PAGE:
even at event horizons.

2.3 Determinism and Chaos

Time is the development of systems by random changes of state, as it is random
dynamics that relate moments of time. Microstates, too, have random dynam-
ics, and a system with microstates is deterministic,  so any temporal process
deterministic, and vice versa. Indeed, determinism is directedness, and directed-
ness is time. Chaos, the opposite of determinism,  is spatial, for non-linearity is
nothing but lack of predictability (i.e. lack of determinism) [in measurements].
Chaotic motion is the motion of a system through space; it is local, rather than
global (and deterministic), motion. Thus, internal motion, and the motion of
the distant background, is deterministic, temporal and linear, while external
motion, the motion in the nearby background, is chaotic. (Non-linearities are
outside of the model; linearities are inside.)

The number of dimensions of a system indicates whether or not observation
in that system is active (and the dynamics are chaotic) or passive (determin-
istic). This is clear from considerations of the interaction between an observer
and a two-body problem that he observes. If the space in which this occurs is
two-dimensional, then the observer must himself be a part of the system which
he is observing, a system which is then a three-body problem and chaotic: any
motion of the observer's that is sensitive to changes in the relative position of
the binary system will, by the relativity of motion, alter the system just by being
so (see Figure 1). In three dimensions, where the observer is capable of motion
along the line which is perpendicular to the plane of the observed two-body prob-
lem and which intersects its centre of mass, he is able to detect relative motion
in the pair of bodies without affecting them in the process, though he may yet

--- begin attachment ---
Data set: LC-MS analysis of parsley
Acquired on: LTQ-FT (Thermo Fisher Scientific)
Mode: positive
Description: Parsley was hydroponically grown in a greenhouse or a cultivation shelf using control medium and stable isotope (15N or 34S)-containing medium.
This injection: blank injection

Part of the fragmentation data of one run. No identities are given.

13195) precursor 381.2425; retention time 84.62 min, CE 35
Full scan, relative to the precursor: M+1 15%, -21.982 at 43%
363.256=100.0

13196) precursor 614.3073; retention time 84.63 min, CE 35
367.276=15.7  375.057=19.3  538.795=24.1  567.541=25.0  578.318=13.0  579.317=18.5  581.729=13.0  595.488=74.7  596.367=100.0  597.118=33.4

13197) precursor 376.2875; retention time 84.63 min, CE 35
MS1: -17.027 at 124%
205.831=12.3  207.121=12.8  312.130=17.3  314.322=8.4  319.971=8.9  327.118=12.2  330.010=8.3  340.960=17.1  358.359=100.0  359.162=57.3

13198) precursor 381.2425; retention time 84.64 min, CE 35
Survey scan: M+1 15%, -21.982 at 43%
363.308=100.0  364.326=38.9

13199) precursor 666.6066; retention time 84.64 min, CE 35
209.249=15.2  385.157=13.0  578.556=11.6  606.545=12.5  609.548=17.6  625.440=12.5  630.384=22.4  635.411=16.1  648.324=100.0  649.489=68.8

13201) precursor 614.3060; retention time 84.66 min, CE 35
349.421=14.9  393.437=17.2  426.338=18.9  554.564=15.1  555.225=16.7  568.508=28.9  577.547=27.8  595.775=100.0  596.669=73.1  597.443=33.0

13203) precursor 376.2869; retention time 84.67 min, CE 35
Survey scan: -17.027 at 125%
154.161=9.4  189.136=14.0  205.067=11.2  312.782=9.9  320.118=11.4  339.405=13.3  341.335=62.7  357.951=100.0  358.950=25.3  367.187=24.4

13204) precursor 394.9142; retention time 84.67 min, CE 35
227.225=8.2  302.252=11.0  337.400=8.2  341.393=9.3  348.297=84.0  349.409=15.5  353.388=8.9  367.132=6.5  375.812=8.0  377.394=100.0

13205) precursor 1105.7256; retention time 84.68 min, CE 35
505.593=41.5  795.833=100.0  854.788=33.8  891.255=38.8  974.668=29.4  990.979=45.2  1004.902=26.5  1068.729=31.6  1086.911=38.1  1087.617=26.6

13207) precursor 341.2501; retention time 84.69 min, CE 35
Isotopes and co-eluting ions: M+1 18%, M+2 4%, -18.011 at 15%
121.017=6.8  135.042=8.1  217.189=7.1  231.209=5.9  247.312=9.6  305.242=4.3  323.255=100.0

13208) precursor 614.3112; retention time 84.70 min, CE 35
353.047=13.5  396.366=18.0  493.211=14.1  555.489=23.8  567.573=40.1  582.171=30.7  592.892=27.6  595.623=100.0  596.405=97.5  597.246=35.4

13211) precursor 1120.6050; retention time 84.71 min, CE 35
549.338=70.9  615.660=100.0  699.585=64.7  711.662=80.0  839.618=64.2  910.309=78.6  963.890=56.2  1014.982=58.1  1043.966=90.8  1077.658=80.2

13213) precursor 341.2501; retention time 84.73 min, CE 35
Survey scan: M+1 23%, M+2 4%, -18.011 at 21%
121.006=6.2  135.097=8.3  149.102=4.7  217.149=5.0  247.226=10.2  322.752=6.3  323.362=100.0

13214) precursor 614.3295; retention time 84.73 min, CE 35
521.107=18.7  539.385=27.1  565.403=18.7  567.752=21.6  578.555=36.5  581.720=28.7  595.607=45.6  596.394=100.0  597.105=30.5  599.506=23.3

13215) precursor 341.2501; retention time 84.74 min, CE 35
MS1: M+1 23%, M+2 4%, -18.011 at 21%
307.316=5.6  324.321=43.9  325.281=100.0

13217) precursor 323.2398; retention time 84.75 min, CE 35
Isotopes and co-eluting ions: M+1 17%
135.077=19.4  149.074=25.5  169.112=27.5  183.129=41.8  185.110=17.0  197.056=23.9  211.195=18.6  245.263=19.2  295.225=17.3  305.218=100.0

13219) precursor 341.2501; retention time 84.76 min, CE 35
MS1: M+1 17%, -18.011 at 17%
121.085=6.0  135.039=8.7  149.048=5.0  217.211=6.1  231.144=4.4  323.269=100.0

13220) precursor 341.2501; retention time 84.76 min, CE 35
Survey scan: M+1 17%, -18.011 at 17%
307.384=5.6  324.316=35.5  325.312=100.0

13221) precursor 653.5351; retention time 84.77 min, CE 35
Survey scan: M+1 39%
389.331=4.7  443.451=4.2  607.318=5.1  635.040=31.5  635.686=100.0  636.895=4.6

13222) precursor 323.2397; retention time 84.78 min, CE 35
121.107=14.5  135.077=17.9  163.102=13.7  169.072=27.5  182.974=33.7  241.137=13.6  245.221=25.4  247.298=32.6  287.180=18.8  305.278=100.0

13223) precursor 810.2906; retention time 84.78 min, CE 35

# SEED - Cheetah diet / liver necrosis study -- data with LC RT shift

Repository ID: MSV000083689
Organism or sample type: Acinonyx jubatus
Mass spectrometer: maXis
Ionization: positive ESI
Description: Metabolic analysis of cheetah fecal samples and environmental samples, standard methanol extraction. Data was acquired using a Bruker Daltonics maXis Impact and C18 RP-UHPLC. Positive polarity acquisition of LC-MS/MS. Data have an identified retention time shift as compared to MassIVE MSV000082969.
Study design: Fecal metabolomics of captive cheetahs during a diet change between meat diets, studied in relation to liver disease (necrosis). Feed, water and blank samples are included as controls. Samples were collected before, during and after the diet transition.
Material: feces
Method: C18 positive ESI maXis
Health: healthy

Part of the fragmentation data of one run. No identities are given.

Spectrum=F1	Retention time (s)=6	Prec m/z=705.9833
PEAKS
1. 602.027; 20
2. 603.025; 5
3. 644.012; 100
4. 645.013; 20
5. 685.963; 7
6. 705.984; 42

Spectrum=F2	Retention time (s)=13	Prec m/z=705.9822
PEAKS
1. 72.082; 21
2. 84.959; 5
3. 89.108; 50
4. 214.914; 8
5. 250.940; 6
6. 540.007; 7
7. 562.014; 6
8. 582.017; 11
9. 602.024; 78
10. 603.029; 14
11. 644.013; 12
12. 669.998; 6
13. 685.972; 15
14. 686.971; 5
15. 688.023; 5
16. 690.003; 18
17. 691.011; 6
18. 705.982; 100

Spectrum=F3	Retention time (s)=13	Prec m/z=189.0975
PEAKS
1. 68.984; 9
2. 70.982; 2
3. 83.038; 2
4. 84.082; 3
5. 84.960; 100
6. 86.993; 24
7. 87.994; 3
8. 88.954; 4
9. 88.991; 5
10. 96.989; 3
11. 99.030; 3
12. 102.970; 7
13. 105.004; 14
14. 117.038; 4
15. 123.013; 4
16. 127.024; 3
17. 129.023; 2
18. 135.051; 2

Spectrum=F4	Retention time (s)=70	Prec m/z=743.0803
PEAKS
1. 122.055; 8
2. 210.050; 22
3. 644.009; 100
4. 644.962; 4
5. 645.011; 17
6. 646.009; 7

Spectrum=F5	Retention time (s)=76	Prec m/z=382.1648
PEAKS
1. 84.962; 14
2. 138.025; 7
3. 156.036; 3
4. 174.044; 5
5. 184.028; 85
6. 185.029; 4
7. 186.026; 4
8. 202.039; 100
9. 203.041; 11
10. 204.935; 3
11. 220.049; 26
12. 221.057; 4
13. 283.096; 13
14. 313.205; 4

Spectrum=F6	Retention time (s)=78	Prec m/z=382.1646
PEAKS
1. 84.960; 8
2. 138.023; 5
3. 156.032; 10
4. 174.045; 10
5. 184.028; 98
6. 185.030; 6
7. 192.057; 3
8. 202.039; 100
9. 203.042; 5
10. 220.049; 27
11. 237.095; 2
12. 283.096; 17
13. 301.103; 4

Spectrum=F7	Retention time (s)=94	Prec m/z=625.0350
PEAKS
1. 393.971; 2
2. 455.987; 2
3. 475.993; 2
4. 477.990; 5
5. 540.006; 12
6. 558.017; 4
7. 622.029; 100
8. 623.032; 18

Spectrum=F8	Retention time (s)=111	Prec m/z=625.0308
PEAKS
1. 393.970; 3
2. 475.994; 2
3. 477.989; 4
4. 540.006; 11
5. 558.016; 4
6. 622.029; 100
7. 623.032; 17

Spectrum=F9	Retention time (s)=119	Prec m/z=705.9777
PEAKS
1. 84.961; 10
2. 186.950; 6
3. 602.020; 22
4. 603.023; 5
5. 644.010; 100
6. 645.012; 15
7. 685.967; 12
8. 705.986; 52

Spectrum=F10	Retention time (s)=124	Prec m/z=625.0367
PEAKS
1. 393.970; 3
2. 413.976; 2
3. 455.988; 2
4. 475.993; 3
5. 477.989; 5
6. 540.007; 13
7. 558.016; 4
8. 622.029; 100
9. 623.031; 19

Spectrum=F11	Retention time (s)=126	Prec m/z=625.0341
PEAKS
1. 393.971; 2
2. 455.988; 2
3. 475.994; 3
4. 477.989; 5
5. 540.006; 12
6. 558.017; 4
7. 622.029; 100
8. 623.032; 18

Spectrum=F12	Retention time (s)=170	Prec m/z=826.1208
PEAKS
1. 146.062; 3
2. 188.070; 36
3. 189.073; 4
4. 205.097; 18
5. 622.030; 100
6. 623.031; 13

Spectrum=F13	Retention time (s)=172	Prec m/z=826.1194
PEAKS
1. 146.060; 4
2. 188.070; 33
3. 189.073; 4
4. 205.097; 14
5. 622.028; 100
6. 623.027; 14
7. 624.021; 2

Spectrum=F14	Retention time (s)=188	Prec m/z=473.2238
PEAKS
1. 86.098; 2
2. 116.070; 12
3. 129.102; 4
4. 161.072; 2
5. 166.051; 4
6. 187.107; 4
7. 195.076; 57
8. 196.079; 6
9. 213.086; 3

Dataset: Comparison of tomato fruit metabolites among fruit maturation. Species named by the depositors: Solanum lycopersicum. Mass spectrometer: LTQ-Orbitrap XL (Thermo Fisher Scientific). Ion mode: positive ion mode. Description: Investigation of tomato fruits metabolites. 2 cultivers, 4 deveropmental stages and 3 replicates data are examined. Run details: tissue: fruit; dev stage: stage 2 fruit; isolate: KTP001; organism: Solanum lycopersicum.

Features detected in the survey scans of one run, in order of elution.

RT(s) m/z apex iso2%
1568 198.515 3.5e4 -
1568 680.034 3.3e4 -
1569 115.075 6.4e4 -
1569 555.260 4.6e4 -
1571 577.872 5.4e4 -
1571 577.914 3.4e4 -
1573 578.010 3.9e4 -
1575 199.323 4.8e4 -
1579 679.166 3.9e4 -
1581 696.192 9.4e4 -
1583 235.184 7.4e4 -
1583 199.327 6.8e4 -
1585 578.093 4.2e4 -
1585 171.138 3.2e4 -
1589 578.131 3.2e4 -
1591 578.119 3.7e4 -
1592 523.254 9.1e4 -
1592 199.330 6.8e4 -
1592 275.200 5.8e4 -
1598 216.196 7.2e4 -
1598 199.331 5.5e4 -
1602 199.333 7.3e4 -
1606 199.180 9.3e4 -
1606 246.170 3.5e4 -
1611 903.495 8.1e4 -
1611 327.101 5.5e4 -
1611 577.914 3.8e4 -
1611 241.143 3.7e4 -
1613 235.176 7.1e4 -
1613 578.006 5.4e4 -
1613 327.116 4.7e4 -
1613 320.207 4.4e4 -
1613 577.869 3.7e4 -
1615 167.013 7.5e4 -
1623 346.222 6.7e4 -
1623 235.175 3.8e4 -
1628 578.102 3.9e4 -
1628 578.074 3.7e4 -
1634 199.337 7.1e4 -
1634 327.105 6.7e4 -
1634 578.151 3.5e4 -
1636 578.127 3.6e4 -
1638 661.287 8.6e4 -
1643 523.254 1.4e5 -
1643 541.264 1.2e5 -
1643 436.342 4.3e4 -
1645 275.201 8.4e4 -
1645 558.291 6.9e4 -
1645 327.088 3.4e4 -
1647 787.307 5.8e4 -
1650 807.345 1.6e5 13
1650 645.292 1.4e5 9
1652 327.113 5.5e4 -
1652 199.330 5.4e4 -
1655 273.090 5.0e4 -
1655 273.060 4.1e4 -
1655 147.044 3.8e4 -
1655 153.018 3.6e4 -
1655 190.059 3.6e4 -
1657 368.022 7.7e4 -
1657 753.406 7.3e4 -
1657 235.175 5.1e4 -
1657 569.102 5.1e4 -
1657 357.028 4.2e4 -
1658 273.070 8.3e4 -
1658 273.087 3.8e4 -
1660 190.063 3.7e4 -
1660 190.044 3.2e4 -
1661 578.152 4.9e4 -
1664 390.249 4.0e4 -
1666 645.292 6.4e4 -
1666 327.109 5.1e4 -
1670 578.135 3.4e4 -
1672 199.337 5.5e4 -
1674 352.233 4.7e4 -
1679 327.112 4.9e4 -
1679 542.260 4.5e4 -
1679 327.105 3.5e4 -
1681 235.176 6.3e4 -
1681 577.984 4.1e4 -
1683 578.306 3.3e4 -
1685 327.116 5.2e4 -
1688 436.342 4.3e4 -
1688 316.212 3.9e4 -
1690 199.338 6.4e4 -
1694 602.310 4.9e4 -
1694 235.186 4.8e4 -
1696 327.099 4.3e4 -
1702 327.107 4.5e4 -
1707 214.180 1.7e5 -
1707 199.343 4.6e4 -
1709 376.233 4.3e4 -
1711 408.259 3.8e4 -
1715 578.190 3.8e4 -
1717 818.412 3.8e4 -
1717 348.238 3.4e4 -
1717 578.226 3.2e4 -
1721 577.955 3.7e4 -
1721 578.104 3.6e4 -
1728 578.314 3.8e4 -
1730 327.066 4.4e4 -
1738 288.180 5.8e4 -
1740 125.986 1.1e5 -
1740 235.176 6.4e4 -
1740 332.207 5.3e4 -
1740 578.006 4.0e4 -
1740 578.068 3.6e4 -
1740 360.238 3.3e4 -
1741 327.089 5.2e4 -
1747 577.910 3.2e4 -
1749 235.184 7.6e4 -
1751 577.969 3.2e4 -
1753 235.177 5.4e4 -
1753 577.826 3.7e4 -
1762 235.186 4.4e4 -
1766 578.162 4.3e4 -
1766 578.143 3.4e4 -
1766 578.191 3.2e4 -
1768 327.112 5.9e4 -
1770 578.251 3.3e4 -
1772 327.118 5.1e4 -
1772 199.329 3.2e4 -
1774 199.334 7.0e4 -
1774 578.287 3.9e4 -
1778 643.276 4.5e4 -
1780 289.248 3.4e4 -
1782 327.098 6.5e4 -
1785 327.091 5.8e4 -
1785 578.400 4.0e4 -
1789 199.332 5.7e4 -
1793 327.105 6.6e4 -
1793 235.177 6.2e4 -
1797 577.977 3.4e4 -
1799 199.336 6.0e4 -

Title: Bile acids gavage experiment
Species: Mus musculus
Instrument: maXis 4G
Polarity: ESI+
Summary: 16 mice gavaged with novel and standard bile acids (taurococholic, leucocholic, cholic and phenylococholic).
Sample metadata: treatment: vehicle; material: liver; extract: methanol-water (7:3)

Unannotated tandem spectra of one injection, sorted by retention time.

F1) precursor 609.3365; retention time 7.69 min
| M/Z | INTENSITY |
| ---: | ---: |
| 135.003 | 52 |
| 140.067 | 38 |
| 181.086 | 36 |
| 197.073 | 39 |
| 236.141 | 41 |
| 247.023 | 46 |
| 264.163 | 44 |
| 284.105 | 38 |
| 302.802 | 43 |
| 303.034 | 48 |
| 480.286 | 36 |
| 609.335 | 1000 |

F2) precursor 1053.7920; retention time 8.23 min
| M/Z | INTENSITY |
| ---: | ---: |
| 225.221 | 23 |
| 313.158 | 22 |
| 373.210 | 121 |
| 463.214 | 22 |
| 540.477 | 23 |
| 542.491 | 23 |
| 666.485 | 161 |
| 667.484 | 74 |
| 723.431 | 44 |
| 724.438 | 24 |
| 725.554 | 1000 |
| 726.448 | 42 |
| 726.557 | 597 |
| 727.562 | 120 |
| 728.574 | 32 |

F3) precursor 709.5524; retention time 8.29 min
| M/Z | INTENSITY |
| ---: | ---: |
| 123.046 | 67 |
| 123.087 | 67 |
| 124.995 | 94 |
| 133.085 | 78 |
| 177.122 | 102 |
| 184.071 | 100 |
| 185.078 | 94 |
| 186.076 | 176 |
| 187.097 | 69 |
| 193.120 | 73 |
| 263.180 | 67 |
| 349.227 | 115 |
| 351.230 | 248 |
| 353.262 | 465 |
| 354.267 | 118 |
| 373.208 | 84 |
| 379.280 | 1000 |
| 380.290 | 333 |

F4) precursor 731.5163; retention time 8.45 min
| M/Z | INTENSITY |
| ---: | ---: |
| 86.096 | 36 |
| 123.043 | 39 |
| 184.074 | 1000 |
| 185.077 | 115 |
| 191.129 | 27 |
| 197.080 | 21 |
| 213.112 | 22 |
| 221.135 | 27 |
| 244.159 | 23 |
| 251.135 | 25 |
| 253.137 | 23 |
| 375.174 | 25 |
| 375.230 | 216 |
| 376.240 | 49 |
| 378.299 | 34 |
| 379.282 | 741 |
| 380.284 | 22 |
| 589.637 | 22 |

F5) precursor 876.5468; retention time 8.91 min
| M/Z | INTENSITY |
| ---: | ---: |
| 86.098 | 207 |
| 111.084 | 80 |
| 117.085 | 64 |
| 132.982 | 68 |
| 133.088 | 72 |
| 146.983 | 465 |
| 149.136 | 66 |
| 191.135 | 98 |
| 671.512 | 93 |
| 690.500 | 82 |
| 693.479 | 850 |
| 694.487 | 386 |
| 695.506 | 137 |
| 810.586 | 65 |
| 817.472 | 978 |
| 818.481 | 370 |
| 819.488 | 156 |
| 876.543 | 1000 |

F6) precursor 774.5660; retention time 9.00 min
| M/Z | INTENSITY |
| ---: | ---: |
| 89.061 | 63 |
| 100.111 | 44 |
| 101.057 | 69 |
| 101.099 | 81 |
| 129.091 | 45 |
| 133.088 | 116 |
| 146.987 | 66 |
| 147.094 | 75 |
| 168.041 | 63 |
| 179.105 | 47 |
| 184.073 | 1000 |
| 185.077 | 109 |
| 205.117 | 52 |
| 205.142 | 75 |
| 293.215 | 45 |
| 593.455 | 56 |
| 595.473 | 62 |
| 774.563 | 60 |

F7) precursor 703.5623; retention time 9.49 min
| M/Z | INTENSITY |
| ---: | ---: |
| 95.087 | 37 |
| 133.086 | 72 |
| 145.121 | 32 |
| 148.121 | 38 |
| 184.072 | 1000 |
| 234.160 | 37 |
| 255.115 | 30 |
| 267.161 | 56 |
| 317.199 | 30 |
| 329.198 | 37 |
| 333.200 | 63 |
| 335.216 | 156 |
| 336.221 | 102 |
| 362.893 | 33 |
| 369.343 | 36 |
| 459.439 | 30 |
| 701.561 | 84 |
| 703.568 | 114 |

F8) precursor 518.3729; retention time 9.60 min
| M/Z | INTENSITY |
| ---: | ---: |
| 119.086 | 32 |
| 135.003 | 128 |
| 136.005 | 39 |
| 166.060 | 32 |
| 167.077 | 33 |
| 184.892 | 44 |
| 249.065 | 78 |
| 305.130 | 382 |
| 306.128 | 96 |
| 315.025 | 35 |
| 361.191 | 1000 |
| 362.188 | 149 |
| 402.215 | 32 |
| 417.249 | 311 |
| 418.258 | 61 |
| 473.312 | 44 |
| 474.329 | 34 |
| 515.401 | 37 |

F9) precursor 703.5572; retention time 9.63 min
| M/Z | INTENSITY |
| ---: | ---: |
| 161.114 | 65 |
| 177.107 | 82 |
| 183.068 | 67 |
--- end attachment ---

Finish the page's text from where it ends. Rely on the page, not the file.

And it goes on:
disturb their motion if he moves otherwise. With four-dimensional space, the
observer cannot interact with the system: he must move only in the plane per-
pendicular to the observed system and intersecting its centre of mass. If he did
not, then he would form part of a two-body problem in which the other body
is, impossibly, the three-body problem of his observation.

All two-dimensional physics is the physics of architecture, of the nearby and
of chaos; four-dimensional physics is the physics of space-time, which is per-
petually distant and therefore deterministic. In general, large-scale physics are
deterministic, while small-scale physics are chaotic. Large-scale objects — black
holes — are great conglomerations and necessarily rare, their dynamics modelled
by the two-body problem; elementary particles, in contrast, have few constitu-
tive parts and are by their nature numerous (their interactions described by
many-body problems). Black holes tend to combine, producing fewer, larger
bodies, and with self-promotion, while elementary particles tend to divide, pro-
ducing more elementary particles, becoming, self-destructively, ever more par-
ticulate. Indeed, division itself is chaotic and combination itself is determin-
istic — the end of a series of combinations is definite (knowable; predictable),
whereas there is no [definite] end to division.

oo ° °

Figure 1 : Large-scale changes in the configuration of the general n-body problem
have no necessary small-scale effects, and there are short-term perturbations
with long-term consequences. The removal of the ambiguity in the system's
state, such as is necessary in an act of observation, is effected by the motion of
the observing element.

3 Physics of Scale

The logic of scale describes the general form of physical laws, if not solutions
to engineering problems or results of scientific observation. Indeed, the scale
of the physics in question determines both the qualities of the forces involved
and the nature of the physical quantities that determine their magnitudes. All
of the physics of a given system thus follow from the scale of the system, and
physics itself may be exposited entirely in terms of the logic of scale.

3.1 Gravity and the Quantum Force

Exactly one force acts in models whose boundaries are near the maximal bound-
ary of the universe itself. This is gravity, and its nature is made clear by a
re-examination of Einstein's rubber sheet model, the circularity of which indeed
suggests that gravitational attraction is a necessary feature of the dynamics of
space-time. By the Equivalence Principle, the force induced on the bowling
balls is understandable as arising from upwards acceleration of the supporting
rubber sheet, which will stretch in dragging the weights along with it. Translat-
ing this picture into four dimensions, the motion of the rubber sheet becomes